[Greater-baltimore] FW: University working on web access for the blind [Towson University and NFB]

Melissa Ann Riccobono melissa at riccobono.us
Thu Oct 20 18:14:33 UTC 2011

Hello everyone,
This is a nice article about one of our friends.

-----Original Message-----
From: Rovig, Lorraine [mailto:LRovig at nfb.org] 
Sent: Thursday, October 20, 2011 1:56 PM
To: Taylor, Anne; Van Gerven, Clara; Olivero, Tony; Jaquiss, Robert; Amy
Cc: Danielsen, Chris; Morman, Ed; Freeh, Jessica; Melissa Ann Riccobono
Subject: University working on web access for the blind [Towson University
and NFB]

Melissa - post on affiliate listserv? Here is the news article:




The Towerlight <http://www.thetowerlight.com/> 

Home <http://www.thetowerlight.com/>  > News

University working on web access for the blind

19 October 2011 By Jalisa Hill, Contributing Writer. No Comments

Towson University has begun making changes to its website to meet the needs
of the visually impaired.

Jonathan Lazar, professor of computer and information sciences and director
of the Universal Usability Laboratory in the Jess and Mildred Fisher College
of Science and Mathematics, spent a year studying the difficulties
encountered by blind users as they browsed the Web. Lazar said he has grown
to understand some of the technological needs of the blind.

"When websites are inaccessible [to blind people], it's not just an
inconvenience," Lazar said. "If you can't get the lowest fare on an airline
website, if you can't take advantage of Web-only specials on an e-commerce
site, it becomes pricing discrimination. If you cannot use the same
workplace software tools, communication tools and social-networking
software, it becomes social exclusion."

The National Federation of the Blind is working with several colleges and
universities to create blind-accessible technology and Internet use. When
schools haven't complied by making accessible means, the NFB has responded.
In a more recent case, the organization sued Arizona University for not
having blind-accessible e-reader technology. But the organization has
commended Towson University on the efforts made with the University website.

"We think and believe that all colleges and universities need to make sure
that their websites are accessible. Not only are they an important source of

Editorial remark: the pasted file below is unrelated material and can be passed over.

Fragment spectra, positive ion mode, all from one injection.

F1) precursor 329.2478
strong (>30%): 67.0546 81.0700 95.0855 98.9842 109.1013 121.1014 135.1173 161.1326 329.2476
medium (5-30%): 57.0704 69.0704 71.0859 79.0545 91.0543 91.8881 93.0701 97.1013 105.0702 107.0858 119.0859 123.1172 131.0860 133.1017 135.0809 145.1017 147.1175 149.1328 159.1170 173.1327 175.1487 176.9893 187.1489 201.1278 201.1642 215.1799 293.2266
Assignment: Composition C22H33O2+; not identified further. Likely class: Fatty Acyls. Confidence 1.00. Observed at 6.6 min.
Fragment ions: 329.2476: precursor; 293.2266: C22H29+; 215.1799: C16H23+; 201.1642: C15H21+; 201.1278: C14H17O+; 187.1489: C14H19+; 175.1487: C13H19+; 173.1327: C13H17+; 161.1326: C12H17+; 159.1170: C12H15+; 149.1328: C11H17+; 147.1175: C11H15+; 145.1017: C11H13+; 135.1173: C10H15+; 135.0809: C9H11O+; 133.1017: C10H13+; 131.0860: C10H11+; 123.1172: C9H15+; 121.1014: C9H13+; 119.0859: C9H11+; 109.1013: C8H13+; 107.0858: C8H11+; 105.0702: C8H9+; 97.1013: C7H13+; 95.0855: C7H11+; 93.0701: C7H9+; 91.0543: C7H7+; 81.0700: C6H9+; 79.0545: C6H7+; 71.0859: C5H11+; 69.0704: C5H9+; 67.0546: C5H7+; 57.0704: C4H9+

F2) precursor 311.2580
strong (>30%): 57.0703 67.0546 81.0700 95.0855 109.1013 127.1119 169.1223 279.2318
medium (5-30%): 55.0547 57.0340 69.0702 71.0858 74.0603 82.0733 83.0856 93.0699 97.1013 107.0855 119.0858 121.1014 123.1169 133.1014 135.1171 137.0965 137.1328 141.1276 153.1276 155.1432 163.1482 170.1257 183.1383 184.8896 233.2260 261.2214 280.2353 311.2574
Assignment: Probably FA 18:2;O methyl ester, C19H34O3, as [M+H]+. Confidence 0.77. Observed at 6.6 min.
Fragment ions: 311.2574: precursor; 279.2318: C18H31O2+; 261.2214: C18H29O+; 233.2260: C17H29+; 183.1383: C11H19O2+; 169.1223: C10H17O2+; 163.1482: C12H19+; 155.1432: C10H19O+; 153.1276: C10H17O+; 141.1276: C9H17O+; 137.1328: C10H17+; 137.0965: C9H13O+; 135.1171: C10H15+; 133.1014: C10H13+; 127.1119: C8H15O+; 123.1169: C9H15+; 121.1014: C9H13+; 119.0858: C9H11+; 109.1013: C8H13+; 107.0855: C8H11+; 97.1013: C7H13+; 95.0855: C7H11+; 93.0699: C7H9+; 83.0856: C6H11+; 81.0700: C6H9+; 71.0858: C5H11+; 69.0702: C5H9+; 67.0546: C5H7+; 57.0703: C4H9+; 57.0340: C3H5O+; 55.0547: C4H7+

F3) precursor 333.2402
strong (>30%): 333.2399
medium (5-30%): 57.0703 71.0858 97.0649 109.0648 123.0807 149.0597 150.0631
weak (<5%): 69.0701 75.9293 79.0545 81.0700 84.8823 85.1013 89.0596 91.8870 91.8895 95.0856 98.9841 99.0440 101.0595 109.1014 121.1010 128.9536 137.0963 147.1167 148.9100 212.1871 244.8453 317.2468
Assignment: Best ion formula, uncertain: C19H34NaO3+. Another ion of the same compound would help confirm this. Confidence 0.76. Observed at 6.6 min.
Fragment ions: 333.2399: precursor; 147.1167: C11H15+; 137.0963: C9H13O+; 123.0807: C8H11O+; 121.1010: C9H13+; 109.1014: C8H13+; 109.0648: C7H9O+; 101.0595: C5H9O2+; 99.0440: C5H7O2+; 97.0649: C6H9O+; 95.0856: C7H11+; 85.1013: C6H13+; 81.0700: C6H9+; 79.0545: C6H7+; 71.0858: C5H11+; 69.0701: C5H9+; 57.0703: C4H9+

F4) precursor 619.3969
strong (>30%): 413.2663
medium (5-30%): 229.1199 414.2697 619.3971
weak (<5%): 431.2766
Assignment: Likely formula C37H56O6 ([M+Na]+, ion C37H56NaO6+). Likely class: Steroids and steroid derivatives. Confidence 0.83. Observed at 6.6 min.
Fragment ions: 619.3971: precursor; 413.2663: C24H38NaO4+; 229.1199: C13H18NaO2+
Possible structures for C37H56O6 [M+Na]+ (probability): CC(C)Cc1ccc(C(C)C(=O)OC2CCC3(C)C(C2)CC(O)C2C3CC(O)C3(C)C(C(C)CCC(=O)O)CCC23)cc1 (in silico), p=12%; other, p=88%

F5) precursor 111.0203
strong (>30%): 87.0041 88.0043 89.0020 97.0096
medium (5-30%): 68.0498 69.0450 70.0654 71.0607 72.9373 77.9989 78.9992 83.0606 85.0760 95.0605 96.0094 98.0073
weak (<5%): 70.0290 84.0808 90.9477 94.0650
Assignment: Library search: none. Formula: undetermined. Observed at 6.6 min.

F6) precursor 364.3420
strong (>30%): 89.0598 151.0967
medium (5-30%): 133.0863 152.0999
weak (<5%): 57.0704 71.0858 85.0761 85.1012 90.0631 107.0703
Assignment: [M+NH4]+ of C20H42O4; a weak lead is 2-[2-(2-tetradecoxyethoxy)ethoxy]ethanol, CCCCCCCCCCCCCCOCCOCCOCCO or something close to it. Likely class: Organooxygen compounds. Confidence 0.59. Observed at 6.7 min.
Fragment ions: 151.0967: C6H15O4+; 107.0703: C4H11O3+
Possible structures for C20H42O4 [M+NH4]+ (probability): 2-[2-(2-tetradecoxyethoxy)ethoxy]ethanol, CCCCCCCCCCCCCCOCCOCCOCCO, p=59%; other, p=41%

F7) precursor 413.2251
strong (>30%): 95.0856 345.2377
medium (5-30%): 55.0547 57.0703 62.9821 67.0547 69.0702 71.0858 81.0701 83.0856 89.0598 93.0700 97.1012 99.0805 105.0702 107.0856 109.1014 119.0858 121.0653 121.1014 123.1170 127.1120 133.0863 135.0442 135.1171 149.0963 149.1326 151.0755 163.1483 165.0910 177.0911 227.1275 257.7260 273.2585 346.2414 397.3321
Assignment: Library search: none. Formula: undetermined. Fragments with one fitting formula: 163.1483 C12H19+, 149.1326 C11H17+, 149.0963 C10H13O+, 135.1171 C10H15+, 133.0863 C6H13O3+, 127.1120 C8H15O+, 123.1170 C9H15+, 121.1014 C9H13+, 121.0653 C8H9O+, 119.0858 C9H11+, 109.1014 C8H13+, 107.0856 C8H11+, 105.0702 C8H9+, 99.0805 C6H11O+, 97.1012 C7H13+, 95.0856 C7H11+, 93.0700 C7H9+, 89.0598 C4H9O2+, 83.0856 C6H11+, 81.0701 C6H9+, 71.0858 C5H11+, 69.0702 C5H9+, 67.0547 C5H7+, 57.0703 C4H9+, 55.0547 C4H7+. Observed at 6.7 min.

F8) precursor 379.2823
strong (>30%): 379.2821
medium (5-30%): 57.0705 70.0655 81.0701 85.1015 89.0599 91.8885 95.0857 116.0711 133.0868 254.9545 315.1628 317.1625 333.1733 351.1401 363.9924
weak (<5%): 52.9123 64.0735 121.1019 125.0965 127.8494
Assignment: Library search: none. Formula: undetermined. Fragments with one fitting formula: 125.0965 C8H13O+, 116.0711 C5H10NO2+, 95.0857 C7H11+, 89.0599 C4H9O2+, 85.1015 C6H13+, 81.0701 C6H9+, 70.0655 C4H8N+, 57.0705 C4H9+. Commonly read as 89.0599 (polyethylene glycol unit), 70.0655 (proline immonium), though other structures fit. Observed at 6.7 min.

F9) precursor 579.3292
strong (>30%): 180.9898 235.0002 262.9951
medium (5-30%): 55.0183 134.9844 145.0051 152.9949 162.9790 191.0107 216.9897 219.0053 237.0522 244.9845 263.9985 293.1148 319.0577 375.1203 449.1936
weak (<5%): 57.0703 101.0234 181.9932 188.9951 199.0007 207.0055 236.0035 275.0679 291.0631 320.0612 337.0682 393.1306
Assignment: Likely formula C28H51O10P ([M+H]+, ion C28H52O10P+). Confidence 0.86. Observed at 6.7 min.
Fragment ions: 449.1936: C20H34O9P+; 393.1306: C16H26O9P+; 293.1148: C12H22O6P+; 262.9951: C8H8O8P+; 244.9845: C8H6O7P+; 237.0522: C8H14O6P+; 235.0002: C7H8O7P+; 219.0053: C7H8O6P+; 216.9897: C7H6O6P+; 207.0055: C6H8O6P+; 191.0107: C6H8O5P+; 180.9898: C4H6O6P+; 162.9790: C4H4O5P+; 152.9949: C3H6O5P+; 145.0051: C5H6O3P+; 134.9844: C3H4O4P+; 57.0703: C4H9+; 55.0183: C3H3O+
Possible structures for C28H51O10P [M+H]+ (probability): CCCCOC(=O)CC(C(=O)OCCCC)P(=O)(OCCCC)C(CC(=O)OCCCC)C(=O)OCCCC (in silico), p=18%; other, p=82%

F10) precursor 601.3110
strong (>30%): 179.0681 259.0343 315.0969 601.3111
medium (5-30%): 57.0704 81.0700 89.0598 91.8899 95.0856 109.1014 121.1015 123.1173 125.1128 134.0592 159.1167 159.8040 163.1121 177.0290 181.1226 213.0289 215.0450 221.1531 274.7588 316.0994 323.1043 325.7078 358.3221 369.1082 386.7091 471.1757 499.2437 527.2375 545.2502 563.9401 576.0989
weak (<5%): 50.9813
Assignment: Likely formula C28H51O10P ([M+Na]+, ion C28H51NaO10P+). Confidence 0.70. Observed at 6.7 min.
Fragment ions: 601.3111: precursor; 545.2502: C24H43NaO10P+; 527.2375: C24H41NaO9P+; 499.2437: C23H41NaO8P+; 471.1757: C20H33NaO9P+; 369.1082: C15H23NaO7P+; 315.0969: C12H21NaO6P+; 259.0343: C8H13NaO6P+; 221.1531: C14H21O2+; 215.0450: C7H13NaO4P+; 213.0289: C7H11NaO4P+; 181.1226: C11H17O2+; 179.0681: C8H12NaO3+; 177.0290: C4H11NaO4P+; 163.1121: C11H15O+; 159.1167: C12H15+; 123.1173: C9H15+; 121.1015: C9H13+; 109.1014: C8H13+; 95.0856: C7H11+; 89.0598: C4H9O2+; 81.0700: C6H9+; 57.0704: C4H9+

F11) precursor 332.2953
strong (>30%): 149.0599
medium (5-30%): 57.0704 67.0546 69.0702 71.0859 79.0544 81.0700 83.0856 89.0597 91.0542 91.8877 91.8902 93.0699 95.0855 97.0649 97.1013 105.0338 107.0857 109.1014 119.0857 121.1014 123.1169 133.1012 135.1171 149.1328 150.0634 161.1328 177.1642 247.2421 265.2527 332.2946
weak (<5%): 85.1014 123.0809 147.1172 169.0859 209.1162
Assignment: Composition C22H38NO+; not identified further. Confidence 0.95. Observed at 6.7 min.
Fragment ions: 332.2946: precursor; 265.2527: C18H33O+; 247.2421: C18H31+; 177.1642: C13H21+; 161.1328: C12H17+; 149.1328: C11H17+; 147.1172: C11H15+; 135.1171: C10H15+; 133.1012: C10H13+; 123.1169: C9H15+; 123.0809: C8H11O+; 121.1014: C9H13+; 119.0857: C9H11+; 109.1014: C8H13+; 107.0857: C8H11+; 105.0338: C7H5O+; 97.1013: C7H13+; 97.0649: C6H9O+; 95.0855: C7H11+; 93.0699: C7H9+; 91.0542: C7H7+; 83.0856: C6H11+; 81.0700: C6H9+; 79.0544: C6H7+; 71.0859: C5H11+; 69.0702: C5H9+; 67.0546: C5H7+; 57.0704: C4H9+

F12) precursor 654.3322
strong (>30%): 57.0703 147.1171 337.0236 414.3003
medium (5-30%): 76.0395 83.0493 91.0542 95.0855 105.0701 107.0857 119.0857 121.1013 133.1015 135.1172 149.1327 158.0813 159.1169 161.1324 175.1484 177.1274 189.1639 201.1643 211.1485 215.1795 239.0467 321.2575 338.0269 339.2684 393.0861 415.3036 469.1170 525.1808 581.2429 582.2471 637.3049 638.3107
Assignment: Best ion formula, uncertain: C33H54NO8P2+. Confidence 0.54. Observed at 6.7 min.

info for students, but increasingly websites are where you get lots of other
things done," Chris Danielsen, director of public relations for the NFB,
said. "Using a website is critical. We're always certainly glad that a
college or university is upgrading its website."

In the past six months, improvements to Towson's website have been released
as they are completed, according to Matthew Wynd, Towson University's
information technology support centers director. By July 2012, Wynd said
several scripting-level changes will made to improve readability when using
assistive software to view the website.

"The site navigation will allow for browsers that read Web pages to more
efficiently use the navigation or skip over it to the page's content," Wynd
said. "Each image on the page will include an alternative text description
of the image. PDF files will flow more logically when read out loud by text
to speech software. Video files will include Closed Captioning or will have
an associated link to a text file containing a script of the video. Content
linked on the site that requires functionality beyond what is built into the
browser will include a link to download the needed plugin on the same page."

Lazar said it's imperative to use what means are available to enhance the

"Technology should be a driving force for bringing people together, not
increasing existing barriers of discrimination," Lazar said. "We have the
technical capability, the existing knowledge, to design for accessibility,
for inclusion. Why don't we do it?"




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